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4.1 Biodiversity in ecosystems
SYLLABUS CONTENT
4.1.2 Outline the mechanism of natural selection as a possible driving force for speciation.

Speciation occurs as a result of the isolation (geographical or reproductive) of populations. The concept of fitness should be understood. The history of the development of the modern theory of evolution is not expected, nor is a detailed knowledge of genetics (including allele frequency).

4.1.3 State that isolation can lead to different species being produced that are unable to interbreed to yield fertile offspring.

Isolation of populations, behavioural differences that preclude reproduction and the inability to produce fertile offspring (leading to speciation) should all be examined, with examples.

 

Biodiversity
The amount of biological or living diversity per unit area. It includes the concepts of species diversity, habitat diversity and genetic diversity.

Speciation
The process through which new species form.

Evolution
The cumulative, gradual change in the genetic characteristics of successive generations of a species or race of an organism, ultimately giving rise to species or races different from the common ancestor. Evolution reflects changes in the genetic composition of a population over time.

Isolation
The process by which two populations become separated by geographical, behavioural, genetic or reproductive factors. If gene flow between the two subpopulations is prevented, new species may evolve.

Plate tectonics
The movement of the eight major and several minor internally rigid plates of the Earth’s lithosphere in relation to each other and to the partially mobile asthenosphere below.

 

Introdution to Topic 4: Conservation and biodiversity

This topic raises some engaging issues of debate concerning the moral justification for exploiting species and the moral imperative for conserving them. Do other organisms have a right to moral consideration? How is this justified? Do panda bears have a greater right than lichens? What about the rights of “pest” or pathogenic organisms? To what extent are these arguments based upon emotion and to what extent upon reason? And how does this affect their validity?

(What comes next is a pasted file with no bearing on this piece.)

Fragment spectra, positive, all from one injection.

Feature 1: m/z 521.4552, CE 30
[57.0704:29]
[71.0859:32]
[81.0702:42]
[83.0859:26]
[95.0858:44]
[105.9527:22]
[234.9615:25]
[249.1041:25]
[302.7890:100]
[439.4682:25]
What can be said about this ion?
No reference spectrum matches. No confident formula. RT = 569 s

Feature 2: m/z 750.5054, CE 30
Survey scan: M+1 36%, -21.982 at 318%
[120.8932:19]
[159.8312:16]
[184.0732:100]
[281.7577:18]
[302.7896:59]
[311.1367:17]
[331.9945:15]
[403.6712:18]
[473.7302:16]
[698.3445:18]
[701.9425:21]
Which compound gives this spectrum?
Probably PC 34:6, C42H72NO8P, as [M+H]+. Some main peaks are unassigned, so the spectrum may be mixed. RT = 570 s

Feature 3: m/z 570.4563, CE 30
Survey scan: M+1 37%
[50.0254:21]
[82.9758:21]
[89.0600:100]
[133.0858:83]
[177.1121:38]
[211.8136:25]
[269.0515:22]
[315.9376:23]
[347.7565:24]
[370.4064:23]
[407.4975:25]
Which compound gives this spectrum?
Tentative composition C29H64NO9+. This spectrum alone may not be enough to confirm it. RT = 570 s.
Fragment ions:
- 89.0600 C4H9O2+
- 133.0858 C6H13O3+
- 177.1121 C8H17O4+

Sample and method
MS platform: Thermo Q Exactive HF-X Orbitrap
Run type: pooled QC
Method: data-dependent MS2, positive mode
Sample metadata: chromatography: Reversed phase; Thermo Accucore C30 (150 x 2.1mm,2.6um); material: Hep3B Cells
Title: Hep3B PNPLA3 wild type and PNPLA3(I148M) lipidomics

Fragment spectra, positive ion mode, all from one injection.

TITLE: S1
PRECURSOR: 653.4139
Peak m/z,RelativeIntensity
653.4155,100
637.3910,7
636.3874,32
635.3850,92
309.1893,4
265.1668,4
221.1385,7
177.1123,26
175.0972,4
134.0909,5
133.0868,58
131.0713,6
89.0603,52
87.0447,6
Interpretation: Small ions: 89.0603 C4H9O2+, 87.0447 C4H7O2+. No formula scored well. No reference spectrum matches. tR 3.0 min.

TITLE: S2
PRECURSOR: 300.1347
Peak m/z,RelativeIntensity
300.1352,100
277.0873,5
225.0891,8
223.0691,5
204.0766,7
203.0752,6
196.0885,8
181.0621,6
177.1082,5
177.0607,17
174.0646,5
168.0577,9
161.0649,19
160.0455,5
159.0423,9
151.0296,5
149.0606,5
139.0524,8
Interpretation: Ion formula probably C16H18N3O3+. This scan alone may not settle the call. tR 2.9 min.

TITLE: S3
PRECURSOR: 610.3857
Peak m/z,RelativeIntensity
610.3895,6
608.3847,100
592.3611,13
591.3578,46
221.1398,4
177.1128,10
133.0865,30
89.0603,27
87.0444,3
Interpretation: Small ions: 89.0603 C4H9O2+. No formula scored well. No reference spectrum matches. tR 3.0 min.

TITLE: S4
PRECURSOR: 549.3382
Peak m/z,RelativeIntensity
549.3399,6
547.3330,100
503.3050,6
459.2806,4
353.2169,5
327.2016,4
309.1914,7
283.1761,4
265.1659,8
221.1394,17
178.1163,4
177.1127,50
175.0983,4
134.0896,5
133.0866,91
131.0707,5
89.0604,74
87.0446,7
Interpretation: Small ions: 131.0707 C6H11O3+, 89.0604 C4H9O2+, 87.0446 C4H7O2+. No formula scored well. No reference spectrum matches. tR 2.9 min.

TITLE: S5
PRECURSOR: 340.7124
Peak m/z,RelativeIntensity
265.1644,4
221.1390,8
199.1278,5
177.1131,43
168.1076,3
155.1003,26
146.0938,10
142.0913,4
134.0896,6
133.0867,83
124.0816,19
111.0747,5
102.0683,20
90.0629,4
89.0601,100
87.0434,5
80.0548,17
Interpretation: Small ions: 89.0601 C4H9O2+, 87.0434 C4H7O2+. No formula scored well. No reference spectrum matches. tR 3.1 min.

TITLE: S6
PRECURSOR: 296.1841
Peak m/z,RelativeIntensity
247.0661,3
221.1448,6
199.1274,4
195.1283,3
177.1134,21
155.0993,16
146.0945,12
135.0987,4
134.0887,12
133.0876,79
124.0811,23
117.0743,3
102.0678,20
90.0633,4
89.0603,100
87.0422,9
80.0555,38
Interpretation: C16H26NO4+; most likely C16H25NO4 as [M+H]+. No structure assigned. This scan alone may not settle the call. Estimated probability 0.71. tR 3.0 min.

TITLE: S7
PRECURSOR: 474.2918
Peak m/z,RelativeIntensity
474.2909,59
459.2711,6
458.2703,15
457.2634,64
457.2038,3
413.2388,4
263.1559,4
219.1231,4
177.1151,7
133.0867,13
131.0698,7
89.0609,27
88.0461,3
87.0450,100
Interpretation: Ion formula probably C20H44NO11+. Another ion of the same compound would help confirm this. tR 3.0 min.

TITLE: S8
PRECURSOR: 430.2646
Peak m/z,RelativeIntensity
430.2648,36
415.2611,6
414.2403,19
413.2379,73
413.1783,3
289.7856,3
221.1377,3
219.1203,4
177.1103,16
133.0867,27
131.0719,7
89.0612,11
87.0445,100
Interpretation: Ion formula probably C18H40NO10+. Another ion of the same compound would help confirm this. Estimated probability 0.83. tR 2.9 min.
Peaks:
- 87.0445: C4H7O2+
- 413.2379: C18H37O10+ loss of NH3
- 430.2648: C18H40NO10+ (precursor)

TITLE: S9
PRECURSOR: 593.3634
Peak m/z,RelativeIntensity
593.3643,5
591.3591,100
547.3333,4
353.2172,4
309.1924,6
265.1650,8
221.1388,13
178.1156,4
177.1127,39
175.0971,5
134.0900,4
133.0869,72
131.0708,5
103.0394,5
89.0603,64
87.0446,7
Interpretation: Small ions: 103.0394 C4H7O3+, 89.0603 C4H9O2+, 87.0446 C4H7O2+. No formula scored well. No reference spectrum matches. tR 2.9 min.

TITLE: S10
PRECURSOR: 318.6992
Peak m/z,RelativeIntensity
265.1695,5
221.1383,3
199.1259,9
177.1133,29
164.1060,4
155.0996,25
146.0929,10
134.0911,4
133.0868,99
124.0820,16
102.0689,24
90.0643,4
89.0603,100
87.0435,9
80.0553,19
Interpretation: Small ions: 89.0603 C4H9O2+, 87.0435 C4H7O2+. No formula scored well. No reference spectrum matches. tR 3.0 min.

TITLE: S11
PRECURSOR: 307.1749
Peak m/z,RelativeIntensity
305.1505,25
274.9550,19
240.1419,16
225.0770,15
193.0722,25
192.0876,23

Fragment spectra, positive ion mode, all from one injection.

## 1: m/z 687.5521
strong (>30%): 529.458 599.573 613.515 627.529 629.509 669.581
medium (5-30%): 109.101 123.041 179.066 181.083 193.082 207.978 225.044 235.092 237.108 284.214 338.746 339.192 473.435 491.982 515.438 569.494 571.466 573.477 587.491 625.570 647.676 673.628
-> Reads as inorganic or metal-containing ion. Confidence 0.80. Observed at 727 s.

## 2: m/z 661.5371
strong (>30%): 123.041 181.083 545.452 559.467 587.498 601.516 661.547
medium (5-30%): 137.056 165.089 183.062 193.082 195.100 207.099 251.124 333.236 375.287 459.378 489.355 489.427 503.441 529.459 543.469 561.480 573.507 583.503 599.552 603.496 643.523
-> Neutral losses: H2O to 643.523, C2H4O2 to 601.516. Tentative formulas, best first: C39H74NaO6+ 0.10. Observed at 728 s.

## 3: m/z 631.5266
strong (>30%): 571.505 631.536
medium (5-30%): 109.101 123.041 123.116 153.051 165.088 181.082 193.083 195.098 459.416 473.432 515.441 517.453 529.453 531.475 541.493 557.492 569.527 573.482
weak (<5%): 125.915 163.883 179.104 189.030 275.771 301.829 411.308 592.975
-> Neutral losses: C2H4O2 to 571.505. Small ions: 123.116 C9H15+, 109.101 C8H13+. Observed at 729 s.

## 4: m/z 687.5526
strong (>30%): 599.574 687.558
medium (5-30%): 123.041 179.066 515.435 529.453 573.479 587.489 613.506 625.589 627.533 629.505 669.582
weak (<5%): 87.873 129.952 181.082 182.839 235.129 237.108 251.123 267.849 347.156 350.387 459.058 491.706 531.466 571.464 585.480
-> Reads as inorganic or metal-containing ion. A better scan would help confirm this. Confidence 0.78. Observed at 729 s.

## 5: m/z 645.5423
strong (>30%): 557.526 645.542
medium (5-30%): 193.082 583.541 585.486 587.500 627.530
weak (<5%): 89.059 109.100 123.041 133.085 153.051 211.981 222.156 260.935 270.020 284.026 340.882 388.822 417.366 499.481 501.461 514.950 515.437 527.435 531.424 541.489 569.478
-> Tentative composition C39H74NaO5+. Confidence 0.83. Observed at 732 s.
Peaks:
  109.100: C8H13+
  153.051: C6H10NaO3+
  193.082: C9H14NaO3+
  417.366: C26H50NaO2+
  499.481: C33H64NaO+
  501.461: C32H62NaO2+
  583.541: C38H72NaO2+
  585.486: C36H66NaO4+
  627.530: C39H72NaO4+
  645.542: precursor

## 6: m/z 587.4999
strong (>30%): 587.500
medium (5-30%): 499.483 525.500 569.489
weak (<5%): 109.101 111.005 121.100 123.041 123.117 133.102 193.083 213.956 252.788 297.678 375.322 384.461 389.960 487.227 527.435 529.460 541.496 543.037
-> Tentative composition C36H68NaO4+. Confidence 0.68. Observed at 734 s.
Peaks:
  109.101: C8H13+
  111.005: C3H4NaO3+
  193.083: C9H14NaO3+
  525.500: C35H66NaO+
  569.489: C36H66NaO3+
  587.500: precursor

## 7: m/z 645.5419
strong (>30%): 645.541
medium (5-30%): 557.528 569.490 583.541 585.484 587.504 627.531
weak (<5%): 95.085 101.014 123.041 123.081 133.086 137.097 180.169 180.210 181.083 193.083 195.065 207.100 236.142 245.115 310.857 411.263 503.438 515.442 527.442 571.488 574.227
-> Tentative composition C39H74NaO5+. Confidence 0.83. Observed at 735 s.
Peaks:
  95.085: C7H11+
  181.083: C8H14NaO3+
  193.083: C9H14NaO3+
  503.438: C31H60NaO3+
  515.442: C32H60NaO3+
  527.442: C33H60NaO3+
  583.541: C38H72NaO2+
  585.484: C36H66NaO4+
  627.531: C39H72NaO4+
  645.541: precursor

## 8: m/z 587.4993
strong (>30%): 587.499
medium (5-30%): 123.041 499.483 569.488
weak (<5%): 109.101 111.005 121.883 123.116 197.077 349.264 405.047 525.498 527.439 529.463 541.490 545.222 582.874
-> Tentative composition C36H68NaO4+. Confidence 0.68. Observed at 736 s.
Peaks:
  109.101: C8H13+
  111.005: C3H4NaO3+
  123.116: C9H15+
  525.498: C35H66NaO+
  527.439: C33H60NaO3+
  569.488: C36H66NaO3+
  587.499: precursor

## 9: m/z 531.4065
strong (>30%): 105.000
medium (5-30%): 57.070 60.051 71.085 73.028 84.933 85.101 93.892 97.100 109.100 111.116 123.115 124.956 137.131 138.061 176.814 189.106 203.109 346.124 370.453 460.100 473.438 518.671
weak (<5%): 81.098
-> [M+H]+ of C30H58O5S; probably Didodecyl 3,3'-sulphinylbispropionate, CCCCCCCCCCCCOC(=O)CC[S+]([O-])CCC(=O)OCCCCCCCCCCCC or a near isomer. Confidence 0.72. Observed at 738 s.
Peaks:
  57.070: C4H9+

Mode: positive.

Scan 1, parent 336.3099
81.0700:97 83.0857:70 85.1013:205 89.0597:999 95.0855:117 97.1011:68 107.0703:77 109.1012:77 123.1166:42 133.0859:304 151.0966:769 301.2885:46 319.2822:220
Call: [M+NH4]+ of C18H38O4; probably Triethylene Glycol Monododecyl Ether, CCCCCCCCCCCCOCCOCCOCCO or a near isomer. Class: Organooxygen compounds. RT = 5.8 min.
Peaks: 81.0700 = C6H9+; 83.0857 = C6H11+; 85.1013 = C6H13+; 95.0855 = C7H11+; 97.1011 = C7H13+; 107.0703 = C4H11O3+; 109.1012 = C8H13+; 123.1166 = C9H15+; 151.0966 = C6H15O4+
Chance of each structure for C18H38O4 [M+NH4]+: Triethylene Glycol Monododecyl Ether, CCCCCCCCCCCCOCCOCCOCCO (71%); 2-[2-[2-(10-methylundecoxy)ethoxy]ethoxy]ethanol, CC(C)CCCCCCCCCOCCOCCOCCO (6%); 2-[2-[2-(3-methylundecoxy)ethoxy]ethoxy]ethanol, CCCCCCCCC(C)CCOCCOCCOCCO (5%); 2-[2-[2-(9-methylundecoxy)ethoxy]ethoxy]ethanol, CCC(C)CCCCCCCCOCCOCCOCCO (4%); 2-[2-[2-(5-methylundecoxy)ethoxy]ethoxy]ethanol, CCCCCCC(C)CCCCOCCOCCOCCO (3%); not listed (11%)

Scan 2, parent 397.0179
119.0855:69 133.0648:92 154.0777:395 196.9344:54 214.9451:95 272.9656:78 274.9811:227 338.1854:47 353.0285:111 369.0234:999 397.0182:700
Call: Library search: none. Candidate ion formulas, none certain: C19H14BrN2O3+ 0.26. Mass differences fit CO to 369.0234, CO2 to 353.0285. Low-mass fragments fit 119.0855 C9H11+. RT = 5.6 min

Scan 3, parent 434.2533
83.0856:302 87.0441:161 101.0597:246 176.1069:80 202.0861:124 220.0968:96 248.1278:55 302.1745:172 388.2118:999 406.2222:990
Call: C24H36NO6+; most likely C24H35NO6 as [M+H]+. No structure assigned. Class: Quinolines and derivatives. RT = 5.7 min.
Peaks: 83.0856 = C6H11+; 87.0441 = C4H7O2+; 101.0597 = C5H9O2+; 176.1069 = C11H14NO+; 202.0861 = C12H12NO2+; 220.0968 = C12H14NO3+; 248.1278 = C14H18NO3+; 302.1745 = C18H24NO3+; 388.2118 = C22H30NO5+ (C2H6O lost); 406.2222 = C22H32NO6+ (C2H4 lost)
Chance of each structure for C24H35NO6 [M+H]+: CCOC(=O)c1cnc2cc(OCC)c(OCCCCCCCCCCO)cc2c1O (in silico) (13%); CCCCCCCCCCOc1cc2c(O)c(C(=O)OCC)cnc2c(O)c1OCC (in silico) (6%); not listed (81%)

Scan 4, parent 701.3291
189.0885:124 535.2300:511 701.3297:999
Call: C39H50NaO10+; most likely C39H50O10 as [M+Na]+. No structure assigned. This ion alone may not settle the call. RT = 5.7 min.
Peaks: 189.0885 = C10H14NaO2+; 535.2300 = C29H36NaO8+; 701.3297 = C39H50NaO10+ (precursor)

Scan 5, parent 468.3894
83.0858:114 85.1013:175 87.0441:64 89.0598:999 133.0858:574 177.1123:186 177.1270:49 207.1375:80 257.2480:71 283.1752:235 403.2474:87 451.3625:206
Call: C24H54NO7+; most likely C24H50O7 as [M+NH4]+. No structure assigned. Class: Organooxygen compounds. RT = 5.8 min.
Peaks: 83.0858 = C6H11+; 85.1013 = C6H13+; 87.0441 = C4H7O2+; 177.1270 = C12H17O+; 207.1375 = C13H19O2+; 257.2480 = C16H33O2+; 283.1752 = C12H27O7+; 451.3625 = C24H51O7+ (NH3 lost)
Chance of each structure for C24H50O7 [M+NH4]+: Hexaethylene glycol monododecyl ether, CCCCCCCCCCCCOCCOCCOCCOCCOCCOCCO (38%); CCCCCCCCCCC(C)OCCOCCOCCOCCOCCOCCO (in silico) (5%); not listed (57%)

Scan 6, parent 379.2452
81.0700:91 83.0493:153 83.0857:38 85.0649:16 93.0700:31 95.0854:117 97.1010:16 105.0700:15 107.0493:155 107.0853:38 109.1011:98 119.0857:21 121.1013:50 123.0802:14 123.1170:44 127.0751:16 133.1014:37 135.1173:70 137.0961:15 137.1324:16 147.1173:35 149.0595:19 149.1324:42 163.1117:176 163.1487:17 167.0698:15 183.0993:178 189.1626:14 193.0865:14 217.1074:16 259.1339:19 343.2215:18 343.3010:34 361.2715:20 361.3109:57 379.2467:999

4.1.1 Define the terms biodiversity, genetic diversity, species diversity and habitat diversity.


BIODIVERSITY AND SIMPSON'S INDEX

From Mr G's Environmental Systems site
© Copyright 2007 www.sciencebitz.com

4.1.5 Explain the relationships among ecosystem stability, diversity, succession and habitat.

Consider how:

• diversity changes through succession

• greater habitat diversity leads to greater species and genetic diversity

• a complex ecosystem, with its variety of nutrient and energy pathways, provides stability

• human activities modify succession, for example, logging, grazing, burning

• human activities often simplify ecosystems, rendering them unstable, for example, North America wheat farming versus tall grass prairie

• an ecosystem’s capacity to survive change may depend on diversity, resilience and inertia.

EVOLUTION IN IB BIOLOGY—5.4

SPECIES AND SPECIATION IN IB BIOLOGY—D.2

4.1.4 Explain how plate activity has influenced evolution and biodiversity.

The consequences of plate tectonics on speciation should be understood (that is, the separation of gene pools, formation of physical barriers and land bridges) together with the implications these consequences have for evolution. The role of plate activity in generating new and diverse habitats, thus promoting biodiversity, should also be considered. Detailed understanding of the mechanism of plate tectonics is not required.


SVALBARD REINDEER AND ISOLATION

From Mr G's Environmental Systems site
© Copyright 2007 www.sciencebitz.com